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The Big Alaskan Cutting Board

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Project by GreaseMonkey2275 posted 07-01-2018 04:47 PM 690 views 1 time favorited 6 comments Add to Favorites Watch

Was asked to build a cutting board by an old coworker; as soon as I saw the back splash for his kitchen, it hit me. The Big Alaskan measured out at 23 1/2” long by 13” wide by 2” thick; by far the biggest board I’ve built yet! I still haven’t received any action shots of this board as he’s afraid to use it; he says it’s too pretty to use.

-- Jake





6 comments so far

View ralbuck's profile

ralbuck

4854 posts in 2352 days


#1 posted 07-01-2018 06:20 PM

Very neat board.

I would not have had the patience to glue that all up.

The Not yet used—AKA—(scrap) box must now be empty.

-- Wood rescue is good for the environment and me! just rjR

View sras's profile

sras

4846 posts in 3215 days


#2 posted 07-02-2018 02:20 AM

Tell your friend that unscratched cutting boards are sad. They were created for a purpose and they feel lost when unused. :)

-- Steve - Impatience is Expensive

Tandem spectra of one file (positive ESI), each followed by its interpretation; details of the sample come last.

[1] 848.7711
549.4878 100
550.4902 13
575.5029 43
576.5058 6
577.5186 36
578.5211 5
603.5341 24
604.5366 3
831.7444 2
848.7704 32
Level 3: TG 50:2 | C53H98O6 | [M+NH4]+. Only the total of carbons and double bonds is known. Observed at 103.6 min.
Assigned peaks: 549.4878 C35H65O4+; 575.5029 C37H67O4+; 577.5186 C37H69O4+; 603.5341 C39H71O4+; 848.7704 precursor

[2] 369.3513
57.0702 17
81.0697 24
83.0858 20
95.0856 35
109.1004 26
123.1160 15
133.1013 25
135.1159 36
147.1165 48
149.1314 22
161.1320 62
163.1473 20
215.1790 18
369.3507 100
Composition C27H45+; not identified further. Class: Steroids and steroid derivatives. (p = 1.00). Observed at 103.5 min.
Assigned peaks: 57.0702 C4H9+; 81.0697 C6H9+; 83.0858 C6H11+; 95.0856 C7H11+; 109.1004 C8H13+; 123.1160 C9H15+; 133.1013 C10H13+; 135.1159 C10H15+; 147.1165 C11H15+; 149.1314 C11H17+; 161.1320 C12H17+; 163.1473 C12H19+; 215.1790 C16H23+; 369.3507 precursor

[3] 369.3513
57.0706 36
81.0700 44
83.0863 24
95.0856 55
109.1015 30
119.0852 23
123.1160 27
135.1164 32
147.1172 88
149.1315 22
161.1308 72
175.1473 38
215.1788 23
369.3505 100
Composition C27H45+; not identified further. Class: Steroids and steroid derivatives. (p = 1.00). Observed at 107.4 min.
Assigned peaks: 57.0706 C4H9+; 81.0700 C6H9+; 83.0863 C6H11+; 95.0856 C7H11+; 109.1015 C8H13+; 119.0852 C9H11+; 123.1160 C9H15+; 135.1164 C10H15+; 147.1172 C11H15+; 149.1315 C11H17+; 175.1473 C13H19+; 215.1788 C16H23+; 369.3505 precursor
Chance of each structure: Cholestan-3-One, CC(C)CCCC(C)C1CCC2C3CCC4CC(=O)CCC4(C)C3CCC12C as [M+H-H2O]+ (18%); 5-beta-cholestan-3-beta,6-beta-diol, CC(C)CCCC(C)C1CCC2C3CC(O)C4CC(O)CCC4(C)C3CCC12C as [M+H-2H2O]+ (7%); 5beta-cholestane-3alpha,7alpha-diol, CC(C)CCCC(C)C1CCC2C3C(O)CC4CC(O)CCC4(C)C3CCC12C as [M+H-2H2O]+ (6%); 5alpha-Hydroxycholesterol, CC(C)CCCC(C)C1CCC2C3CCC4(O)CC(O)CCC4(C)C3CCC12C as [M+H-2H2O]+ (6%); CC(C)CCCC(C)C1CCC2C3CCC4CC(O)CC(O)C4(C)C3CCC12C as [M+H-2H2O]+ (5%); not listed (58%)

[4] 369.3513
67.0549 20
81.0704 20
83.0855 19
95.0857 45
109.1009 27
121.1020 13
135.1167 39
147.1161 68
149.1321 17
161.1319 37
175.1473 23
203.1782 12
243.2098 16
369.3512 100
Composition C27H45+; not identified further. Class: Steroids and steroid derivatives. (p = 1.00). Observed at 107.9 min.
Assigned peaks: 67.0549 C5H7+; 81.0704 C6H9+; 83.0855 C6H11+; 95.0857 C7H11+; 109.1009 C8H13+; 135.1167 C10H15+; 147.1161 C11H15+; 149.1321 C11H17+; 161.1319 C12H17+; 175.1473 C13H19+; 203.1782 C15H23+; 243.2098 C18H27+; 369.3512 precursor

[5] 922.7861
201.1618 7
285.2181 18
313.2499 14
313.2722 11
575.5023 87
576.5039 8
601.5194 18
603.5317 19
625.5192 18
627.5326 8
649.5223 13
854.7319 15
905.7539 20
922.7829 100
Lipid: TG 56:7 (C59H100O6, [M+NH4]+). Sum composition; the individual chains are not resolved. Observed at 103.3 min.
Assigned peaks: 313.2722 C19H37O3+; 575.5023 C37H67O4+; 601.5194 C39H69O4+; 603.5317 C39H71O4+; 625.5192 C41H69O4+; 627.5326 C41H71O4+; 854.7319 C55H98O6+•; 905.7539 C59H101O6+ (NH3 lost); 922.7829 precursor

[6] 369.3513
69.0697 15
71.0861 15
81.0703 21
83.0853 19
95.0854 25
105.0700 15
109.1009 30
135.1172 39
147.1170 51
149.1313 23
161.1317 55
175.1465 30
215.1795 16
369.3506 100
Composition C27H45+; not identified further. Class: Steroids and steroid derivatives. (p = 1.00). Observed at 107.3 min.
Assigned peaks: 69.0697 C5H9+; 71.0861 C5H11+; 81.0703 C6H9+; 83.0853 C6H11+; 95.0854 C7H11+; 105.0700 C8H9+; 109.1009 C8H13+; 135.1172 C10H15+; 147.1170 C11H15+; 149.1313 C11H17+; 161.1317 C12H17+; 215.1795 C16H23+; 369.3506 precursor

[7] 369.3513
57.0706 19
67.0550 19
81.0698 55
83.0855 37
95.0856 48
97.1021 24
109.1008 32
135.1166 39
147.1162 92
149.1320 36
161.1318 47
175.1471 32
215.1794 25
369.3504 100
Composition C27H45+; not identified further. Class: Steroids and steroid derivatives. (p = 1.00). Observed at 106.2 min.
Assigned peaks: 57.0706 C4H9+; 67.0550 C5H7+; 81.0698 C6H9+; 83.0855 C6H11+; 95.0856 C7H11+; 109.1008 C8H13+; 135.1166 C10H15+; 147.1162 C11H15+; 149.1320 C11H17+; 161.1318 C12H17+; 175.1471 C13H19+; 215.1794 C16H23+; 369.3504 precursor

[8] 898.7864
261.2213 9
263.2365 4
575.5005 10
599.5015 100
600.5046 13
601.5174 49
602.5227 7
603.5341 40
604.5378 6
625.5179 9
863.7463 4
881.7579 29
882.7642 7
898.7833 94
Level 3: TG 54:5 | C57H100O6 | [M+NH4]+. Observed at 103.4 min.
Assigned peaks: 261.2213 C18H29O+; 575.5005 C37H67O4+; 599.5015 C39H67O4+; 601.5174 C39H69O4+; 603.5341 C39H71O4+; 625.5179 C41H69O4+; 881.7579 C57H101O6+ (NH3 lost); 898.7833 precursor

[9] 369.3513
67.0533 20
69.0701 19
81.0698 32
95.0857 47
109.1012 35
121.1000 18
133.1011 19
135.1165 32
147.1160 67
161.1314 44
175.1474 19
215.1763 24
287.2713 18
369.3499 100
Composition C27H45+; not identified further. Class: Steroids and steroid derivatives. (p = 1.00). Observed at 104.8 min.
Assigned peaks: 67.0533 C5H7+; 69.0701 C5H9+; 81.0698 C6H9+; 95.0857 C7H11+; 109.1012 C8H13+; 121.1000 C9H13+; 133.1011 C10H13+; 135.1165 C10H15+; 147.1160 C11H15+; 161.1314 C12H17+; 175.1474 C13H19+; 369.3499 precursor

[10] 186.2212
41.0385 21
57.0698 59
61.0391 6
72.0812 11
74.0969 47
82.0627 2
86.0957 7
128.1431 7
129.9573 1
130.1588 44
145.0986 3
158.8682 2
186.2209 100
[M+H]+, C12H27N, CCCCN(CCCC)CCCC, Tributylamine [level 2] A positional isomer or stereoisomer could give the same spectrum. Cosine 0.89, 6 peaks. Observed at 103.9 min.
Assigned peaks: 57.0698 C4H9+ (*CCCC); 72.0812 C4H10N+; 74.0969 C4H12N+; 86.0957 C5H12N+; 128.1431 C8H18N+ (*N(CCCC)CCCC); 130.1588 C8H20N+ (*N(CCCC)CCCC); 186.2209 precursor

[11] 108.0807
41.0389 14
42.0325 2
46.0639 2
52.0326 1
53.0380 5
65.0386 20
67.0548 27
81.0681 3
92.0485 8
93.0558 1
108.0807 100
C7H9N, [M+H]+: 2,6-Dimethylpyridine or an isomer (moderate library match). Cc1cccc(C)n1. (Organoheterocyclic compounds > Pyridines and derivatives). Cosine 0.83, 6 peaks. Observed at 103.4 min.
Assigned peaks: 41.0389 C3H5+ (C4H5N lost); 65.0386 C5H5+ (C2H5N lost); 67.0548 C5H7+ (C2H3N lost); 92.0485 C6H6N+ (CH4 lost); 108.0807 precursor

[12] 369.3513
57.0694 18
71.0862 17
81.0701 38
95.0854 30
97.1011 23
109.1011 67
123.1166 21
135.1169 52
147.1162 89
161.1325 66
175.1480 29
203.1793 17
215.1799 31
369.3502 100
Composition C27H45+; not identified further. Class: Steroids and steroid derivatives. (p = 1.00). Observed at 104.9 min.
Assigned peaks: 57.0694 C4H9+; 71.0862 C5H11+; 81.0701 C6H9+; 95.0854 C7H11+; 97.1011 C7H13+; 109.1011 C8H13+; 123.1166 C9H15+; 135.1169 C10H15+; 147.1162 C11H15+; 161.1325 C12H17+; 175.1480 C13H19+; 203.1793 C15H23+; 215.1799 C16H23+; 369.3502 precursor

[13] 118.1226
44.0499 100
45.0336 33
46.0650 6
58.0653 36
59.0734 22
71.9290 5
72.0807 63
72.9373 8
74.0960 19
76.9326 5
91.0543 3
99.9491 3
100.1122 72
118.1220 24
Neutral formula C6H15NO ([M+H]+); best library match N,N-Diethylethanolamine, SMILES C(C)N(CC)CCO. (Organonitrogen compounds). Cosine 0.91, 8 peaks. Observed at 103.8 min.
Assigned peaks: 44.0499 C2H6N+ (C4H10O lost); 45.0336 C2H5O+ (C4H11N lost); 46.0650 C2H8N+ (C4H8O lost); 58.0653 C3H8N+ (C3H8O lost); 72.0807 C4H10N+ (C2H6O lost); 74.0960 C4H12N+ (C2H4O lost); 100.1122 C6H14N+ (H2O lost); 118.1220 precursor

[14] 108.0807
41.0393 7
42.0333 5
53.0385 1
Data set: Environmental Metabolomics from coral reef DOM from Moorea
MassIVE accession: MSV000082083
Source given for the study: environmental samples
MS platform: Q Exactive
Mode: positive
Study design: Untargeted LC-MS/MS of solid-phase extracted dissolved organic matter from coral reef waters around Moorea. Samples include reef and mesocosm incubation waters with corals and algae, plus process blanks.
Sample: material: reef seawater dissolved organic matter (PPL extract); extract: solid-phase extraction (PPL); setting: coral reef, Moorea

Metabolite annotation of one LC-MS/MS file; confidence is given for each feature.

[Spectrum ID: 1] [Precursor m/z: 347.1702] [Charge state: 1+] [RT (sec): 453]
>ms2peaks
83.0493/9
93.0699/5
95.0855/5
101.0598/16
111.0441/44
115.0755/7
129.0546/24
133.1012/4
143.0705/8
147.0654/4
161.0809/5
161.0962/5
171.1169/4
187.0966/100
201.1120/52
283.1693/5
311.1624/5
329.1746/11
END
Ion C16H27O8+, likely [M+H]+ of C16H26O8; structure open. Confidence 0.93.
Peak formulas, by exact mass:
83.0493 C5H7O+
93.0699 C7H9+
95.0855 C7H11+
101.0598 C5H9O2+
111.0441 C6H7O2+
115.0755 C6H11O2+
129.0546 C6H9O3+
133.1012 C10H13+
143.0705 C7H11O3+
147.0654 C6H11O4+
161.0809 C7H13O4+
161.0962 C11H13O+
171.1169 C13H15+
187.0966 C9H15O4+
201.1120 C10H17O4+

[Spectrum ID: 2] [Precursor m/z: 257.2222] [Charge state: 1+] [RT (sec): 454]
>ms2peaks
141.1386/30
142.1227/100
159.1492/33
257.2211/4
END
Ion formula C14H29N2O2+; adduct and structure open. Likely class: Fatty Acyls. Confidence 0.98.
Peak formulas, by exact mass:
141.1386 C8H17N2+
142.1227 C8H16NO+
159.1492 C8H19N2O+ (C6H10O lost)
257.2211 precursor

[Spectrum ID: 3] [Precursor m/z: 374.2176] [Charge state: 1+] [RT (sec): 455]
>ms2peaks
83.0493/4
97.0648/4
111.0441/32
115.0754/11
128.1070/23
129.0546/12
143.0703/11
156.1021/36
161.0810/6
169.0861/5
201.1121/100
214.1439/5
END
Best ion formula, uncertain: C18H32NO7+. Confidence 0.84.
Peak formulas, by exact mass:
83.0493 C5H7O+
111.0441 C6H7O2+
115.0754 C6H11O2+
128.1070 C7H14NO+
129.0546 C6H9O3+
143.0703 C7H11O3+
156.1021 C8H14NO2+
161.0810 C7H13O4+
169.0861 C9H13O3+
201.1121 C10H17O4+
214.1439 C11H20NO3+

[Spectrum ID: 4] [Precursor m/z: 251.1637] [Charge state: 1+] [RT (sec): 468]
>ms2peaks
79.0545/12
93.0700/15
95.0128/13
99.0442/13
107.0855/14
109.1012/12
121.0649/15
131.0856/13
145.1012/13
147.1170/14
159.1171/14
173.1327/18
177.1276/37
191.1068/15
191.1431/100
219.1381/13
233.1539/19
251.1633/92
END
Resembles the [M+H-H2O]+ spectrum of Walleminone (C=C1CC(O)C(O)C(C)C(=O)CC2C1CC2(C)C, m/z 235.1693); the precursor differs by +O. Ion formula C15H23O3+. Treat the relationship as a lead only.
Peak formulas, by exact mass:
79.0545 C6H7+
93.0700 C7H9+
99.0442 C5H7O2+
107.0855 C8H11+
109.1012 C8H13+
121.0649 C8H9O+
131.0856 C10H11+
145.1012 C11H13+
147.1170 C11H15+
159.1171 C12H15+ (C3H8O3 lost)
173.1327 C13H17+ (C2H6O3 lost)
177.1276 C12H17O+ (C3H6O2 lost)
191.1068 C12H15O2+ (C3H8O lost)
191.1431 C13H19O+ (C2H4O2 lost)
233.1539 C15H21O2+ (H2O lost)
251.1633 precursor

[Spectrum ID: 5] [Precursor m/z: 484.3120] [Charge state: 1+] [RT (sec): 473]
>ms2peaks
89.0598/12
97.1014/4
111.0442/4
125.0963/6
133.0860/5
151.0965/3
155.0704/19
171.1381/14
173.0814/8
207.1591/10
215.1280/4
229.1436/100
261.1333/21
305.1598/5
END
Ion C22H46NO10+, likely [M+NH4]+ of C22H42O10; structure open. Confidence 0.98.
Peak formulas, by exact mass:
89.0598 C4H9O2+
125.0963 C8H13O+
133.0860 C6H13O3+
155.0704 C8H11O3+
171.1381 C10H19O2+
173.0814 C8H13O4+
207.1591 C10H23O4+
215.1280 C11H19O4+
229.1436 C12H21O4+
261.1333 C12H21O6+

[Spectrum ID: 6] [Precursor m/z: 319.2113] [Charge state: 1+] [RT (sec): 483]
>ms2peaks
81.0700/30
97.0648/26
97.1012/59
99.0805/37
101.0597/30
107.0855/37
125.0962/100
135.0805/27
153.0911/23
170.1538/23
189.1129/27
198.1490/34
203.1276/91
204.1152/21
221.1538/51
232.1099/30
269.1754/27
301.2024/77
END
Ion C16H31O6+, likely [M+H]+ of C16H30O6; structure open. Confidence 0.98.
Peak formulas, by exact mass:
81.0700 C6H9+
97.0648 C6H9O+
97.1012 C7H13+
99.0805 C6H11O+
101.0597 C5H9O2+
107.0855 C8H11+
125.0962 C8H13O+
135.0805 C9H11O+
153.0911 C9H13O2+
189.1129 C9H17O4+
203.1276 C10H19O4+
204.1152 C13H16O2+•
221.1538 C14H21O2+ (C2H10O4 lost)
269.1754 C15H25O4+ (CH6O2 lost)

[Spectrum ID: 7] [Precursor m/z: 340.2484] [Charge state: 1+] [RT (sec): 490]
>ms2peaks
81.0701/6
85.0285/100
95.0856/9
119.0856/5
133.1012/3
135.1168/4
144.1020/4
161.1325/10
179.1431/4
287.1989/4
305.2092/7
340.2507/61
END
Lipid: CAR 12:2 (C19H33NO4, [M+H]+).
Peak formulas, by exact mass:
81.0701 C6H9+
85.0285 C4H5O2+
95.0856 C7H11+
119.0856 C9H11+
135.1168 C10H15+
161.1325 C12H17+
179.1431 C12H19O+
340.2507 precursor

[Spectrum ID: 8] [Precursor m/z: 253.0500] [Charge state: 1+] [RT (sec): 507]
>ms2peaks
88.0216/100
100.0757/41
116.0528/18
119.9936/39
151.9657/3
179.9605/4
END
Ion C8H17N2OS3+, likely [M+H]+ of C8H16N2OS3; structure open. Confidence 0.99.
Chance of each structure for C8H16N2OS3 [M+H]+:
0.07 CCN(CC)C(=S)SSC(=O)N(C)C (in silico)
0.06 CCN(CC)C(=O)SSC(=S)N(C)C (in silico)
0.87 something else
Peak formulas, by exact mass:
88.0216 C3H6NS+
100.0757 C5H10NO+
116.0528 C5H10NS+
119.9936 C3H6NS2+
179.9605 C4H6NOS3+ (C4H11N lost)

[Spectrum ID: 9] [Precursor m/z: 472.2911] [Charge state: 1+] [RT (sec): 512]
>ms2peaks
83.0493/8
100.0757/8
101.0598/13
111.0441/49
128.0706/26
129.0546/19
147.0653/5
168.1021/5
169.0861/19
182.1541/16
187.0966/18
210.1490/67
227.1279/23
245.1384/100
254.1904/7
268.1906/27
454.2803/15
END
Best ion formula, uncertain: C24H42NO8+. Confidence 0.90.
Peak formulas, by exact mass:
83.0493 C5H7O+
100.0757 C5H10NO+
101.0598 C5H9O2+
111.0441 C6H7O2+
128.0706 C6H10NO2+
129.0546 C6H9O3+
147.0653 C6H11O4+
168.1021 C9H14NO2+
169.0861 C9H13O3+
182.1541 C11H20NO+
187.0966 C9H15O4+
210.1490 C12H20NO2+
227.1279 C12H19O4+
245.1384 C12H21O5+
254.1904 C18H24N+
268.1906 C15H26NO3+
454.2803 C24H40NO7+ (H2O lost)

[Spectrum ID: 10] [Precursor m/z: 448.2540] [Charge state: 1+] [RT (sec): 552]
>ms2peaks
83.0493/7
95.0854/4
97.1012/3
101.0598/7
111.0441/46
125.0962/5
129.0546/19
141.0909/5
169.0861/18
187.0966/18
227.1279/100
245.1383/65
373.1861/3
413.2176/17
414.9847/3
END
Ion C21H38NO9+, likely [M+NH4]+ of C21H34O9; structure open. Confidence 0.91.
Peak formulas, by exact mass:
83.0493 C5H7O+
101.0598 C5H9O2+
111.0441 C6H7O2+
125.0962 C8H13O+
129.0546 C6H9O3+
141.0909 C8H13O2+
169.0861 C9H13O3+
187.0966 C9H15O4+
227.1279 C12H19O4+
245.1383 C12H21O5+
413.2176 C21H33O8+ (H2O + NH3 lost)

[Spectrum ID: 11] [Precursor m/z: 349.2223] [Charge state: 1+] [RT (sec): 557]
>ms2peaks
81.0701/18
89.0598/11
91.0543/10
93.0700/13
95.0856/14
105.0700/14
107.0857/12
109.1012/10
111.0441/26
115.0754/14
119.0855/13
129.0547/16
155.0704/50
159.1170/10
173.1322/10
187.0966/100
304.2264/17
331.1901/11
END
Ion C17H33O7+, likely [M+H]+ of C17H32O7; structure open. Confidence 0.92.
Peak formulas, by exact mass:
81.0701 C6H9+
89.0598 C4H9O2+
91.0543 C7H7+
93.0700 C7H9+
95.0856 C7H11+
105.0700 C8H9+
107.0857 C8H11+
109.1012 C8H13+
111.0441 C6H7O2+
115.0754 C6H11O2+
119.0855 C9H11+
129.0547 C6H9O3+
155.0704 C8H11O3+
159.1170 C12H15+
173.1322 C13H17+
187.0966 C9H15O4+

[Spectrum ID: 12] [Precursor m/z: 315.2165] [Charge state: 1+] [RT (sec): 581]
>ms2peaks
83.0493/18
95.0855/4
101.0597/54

View sras's profile

sras

4846 posts in 3215 days


#3 posted 07-02-2018 02:20 AM

Very nice board – by the way.

-- Steve - Impatience is Expensive

View GreaseMonkey2275's profile

GreaseMonkey2275

113 posts in 1239 days


#4 posted 07-02-2018 03:09 AM

Thank you for the kind words; I just messaged him, he says he will send me an action shot and he loves using the board.

-- Jake

View oldnovice's profile

oldnovice

7022 posts in 3453 days


#5 posted 07-02-2018 05:03 PM

Nice work Jake, a cut above … pardon my pun.
How long did it take to create the pattern?

-- "I never met a board I didn't like!"

View GreaseMonkey2275's profile

GreaseMonkey2275

113 posts in 1239 days


#6 posted 07-04-2018 05:47 PM


Nice work Jake, a cut above … pardon my pun.
How long did it take to create the pattern?

- oldnovice

I was actually completely random with this board and simply tried to mix up the pieces by size and species. The patterns were made up from three separate glue-ups with every other similar piece flipped end for end. Once that was done it was a matter of laying out each group and gluing them up. It may sound confusing but if you watch mtmwood’s videos on YouTube you’ll understand what I am trying to say.

-- Jake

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